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Philips PET744 Portable DVD Player Review

Key Specifications

  • Review Price: £129.00

”The best 7in DVD portable Philips ever made” boldly proclaims the sticker on the company’s latest disc-spinner, which means we could be in for a real treat if its previous portables are anything to go by. At first glance the PET744 certainly seems like a terrific proposition, with a healthy feature list and a design so desirable it’ll make even the most ardent hard-disk devotee suddenly want to start taking DVDs on their travels.

The PET744 is conveniently compact, supermodel slim and clad on the top and bottom in a high gloss black finish. You might question the logic in using such styling on a device destined to be fondled by sticky fingers in the back of the car, but it looks great all the same.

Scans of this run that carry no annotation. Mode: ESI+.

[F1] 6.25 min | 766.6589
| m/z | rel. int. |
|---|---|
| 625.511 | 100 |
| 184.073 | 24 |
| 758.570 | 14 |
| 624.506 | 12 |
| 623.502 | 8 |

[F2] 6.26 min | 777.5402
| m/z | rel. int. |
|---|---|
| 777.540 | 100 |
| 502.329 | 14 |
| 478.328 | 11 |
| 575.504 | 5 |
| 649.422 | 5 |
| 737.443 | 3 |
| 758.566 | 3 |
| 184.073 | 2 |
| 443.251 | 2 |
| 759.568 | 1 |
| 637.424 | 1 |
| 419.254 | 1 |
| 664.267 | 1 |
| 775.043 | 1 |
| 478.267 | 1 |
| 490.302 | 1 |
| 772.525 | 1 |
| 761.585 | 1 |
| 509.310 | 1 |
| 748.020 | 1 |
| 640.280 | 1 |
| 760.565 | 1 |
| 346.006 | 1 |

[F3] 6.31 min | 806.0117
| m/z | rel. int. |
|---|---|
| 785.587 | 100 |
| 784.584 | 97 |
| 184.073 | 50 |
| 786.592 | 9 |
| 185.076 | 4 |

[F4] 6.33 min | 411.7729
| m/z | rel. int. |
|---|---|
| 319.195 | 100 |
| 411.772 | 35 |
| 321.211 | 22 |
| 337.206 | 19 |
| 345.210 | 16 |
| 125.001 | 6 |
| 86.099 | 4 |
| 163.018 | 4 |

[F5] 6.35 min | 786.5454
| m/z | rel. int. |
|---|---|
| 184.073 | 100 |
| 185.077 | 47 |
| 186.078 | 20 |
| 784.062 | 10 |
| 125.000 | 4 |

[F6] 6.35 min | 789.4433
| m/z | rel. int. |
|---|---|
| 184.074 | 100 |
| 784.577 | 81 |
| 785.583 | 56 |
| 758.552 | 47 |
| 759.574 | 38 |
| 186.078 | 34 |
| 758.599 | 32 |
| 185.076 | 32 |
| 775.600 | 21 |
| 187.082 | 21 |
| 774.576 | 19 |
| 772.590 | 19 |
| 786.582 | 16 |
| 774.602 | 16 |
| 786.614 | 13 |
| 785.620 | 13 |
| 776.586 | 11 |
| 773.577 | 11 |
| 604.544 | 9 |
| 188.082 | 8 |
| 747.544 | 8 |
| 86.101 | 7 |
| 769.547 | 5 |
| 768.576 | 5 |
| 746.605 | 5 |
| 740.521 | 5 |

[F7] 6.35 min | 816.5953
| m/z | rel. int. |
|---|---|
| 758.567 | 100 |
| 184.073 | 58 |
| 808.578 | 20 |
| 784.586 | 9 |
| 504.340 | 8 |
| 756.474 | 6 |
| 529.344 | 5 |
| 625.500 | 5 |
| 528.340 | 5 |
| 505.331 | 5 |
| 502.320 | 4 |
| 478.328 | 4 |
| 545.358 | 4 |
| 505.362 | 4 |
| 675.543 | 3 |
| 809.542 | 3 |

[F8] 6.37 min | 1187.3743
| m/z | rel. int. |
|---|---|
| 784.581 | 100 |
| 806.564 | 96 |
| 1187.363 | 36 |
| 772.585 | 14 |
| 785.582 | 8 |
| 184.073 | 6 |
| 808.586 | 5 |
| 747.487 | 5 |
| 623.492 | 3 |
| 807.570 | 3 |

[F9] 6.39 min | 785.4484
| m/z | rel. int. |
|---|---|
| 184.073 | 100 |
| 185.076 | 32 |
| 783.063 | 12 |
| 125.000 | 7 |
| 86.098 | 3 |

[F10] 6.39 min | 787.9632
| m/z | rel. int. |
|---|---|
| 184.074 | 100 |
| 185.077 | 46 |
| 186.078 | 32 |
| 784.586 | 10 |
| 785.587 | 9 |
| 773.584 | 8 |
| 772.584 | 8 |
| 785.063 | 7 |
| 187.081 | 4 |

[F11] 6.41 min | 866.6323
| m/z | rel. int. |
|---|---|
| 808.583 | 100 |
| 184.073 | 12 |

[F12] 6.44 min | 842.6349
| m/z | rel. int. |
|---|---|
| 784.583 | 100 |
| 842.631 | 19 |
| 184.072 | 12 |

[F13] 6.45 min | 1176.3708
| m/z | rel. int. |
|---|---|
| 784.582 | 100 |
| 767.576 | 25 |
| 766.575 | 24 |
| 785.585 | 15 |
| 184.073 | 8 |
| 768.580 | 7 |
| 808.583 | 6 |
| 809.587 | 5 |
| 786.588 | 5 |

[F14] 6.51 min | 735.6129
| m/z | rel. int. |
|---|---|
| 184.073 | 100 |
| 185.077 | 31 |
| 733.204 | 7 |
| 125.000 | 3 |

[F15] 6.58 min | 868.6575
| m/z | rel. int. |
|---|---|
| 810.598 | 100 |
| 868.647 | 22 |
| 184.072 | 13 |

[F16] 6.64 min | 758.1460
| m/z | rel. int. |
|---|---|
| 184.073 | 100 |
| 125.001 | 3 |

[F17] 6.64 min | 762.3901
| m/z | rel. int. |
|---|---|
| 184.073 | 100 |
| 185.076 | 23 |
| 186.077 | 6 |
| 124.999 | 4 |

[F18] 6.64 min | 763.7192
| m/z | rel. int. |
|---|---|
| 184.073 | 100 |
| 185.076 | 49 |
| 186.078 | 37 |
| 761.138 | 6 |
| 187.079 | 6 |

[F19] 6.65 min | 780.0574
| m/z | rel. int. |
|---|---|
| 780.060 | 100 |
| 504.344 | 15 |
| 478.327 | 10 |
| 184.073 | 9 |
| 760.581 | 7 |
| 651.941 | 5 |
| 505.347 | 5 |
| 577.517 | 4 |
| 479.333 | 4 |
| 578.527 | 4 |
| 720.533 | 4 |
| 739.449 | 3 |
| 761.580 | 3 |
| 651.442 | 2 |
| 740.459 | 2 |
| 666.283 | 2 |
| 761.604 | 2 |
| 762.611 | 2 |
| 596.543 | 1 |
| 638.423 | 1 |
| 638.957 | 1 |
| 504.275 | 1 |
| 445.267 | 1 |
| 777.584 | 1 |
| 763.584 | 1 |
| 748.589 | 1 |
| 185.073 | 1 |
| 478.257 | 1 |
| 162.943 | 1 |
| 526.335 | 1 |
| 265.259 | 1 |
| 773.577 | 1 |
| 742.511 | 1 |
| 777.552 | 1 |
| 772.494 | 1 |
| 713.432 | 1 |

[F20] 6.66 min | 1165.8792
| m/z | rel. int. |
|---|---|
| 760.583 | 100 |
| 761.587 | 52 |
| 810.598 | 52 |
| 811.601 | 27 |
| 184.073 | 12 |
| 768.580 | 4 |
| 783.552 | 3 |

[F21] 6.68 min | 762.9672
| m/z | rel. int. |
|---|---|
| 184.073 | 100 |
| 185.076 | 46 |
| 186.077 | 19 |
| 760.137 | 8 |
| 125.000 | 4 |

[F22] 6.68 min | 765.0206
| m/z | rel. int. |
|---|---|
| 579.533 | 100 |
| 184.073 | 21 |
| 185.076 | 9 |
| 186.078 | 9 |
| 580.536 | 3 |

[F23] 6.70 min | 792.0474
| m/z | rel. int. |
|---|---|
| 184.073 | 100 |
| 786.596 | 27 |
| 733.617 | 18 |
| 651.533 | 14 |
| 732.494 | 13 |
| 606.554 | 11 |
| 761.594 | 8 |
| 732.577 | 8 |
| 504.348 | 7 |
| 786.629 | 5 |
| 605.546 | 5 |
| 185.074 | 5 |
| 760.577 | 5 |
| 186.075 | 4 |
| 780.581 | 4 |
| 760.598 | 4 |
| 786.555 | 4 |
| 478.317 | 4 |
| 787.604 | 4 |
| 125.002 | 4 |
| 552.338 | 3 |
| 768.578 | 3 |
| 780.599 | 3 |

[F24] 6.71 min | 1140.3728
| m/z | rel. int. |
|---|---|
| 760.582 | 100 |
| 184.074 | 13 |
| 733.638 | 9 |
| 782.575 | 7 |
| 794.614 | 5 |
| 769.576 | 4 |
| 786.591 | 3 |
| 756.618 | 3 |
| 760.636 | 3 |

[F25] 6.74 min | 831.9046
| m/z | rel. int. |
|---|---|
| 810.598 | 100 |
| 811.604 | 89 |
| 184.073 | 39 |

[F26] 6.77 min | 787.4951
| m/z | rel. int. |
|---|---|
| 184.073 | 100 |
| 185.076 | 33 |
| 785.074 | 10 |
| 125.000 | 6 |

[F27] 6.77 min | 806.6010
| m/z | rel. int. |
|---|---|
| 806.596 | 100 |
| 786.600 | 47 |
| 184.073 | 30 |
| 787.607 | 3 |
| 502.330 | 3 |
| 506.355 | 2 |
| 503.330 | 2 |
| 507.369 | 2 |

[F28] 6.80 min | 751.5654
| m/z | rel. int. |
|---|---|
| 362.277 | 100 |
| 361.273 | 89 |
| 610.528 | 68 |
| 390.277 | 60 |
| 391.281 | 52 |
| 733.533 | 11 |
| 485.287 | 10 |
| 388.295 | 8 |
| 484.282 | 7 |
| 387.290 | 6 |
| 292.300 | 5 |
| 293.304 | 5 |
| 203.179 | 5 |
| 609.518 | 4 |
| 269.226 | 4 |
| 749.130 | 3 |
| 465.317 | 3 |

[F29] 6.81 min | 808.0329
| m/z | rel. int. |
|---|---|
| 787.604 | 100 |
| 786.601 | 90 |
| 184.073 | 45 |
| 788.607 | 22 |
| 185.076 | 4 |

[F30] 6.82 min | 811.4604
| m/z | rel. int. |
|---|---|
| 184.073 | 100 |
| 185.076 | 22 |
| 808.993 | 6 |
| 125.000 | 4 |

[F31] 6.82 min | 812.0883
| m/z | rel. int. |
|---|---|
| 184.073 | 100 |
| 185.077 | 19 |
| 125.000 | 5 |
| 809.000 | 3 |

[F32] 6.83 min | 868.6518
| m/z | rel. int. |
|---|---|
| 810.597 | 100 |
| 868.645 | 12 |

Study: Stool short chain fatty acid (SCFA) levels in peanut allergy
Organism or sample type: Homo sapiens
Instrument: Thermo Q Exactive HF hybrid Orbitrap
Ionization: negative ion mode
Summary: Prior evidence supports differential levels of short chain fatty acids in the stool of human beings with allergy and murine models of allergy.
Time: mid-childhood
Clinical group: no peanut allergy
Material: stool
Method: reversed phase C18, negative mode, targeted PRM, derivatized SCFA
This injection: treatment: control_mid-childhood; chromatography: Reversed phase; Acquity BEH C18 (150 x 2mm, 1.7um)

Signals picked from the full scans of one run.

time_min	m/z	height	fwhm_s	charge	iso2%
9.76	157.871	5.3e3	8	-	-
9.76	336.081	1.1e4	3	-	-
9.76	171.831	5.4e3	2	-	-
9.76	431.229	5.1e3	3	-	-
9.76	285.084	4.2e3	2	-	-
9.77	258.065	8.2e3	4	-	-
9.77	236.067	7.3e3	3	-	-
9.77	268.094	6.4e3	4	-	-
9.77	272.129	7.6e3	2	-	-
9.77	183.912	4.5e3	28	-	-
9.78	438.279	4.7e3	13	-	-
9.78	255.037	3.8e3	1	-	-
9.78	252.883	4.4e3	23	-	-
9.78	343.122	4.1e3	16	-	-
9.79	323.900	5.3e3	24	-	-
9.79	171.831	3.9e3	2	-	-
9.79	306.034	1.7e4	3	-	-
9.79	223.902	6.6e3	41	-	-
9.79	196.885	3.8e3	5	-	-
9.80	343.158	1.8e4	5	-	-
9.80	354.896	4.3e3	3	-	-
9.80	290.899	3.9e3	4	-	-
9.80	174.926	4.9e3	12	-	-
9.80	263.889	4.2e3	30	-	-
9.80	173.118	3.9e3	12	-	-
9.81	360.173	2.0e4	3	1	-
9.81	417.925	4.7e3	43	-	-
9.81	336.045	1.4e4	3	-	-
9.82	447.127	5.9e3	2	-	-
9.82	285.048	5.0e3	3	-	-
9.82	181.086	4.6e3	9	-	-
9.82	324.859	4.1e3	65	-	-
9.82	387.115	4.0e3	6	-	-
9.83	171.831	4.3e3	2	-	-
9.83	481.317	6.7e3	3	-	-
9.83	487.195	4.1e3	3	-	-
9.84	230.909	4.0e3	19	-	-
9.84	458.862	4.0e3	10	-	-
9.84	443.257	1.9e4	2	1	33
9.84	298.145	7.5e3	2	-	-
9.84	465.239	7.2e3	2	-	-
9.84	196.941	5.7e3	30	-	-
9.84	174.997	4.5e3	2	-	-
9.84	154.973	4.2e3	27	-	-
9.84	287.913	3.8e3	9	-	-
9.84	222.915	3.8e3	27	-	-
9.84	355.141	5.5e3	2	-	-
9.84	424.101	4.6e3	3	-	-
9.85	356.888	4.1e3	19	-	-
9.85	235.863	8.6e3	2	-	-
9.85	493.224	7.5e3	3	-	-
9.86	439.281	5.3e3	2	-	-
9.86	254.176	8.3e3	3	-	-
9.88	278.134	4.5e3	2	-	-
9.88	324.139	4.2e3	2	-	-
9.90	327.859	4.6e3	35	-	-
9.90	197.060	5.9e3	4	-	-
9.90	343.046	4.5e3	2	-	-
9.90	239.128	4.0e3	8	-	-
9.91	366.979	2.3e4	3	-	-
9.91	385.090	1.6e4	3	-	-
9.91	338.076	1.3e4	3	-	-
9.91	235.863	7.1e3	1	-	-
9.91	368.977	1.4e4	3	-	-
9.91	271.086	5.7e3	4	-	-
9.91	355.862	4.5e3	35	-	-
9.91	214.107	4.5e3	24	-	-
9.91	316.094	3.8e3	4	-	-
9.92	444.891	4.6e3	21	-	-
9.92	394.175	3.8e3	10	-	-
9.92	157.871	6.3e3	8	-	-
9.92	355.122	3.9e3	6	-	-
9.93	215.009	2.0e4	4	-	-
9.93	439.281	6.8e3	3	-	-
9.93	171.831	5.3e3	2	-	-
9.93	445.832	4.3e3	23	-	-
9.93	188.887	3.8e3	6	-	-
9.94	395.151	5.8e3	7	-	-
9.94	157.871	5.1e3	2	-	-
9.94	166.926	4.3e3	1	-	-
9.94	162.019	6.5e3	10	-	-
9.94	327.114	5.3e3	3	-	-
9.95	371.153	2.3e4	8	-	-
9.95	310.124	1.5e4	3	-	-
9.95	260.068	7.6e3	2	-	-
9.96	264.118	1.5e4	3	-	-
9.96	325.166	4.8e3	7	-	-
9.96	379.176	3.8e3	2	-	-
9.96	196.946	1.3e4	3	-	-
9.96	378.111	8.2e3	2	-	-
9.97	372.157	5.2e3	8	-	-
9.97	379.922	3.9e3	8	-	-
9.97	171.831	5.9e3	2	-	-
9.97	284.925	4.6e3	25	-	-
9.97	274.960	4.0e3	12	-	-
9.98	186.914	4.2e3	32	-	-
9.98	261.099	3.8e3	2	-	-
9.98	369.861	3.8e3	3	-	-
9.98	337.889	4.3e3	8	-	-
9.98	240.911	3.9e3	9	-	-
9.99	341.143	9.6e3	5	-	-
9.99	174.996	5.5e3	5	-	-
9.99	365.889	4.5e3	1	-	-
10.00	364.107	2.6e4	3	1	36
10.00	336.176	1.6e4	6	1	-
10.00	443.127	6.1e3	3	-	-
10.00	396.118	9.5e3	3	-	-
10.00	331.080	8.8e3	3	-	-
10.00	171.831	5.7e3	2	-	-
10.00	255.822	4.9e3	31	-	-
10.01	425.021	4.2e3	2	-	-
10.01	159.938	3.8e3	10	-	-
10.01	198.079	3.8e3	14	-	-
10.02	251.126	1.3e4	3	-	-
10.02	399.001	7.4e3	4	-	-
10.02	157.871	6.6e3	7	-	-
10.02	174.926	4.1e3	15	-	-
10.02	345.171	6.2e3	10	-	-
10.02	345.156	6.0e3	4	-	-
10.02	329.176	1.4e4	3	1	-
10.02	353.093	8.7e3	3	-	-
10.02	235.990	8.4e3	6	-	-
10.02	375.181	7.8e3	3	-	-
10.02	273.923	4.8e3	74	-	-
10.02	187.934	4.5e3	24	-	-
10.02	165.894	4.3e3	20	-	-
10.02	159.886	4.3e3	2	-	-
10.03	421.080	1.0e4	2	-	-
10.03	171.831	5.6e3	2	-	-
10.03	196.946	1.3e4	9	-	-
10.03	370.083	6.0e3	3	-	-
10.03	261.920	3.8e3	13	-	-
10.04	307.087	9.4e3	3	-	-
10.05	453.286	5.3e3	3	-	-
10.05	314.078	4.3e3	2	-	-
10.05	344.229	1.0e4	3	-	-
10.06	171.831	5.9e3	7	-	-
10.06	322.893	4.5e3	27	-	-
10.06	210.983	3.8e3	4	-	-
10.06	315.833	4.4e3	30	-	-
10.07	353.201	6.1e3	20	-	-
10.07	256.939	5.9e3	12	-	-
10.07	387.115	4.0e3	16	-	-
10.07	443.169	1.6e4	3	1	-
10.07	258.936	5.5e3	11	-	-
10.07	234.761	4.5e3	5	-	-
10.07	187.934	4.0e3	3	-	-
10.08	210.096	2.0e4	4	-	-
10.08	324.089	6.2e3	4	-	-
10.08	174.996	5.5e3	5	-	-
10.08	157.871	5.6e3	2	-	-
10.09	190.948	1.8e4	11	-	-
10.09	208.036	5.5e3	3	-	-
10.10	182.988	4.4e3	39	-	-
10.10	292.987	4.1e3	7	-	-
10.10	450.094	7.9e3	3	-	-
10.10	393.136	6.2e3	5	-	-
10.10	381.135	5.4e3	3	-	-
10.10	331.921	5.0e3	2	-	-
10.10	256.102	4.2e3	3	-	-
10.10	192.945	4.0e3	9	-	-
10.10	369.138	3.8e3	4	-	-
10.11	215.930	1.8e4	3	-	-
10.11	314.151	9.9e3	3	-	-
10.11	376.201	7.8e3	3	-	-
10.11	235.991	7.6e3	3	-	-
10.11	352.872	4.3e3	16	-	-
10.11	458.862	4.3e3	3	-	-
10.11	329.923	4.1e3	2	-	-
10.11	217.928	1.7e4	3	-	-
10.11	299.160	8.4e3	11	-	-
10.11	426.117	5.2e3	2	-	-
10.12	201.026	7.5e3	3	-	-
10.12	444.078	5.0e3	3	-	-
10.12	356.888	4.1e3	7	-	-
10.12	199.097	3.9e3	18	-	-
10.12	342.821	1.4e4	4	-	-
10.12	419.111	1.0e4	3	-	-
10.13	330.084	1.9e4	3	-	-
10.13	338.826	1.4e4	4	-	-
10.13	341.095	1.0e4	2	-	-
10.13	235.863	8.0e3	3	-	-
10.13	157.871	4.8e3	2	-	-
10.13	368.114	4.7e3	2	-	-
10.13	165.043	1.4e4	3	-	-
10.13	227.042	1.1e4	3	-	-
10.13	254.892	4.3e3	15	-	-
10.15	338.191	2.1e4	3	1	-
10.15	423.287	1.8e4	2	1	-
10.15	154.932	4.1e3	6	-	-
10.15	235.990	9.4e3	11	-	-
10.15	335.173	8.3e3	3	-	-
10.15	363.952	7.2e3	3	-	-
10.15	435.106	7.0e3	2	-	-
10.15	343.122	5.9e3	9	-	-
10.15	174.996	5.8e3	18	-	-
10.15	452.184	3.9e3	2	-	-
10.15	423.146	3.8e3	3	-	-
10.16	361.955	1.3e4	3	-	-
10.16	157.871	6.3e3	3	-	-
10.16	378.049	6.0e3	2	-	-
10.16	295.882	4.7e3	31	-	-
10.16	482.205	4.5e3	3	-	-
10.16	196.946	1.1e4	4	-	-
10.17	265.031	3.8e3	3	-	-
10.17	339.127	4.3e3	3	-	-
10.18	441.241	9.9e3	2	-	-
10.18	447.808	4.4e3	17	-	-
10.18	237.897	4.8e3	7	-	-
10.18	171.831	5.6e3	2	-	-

Flip open the top section and you’re faced with a 7in, 16:9 screen that can be swivelled 180 degrees and laid flat on the base section. The speakers are located just below the screen and kick out a mighty 660mW of power (headphones advised, in other words) while all of the controls are located on the lower section. These cover most of the frequently used functions, such as menu, playback, volume, source and setup, which means you won’t need to use the supplied remote very often.

The last Philips portable we looked at, the PET712, failed to provide any card readers or USB device support, so the PET744’s SD card slot is a welcome inclusion. It supports SDHC cards too, potentially putting 32GB of music, video and photos at your fingertips. Alongside the card slot is an AV output that lets you send stereo audio and composite video to a TV and sound system, and two headphone outputs for communal listening.

Many portable DVD decks feature snap-on battery packs, but the PET744’s is built in, which means you’re not adding any unwanted bulk. Fully charged, it offers up to six hours of playback time – a good innings by anyone’s standards, although if you’re watching at full brightness and listening through the speakers it won’t last anywhere near as long.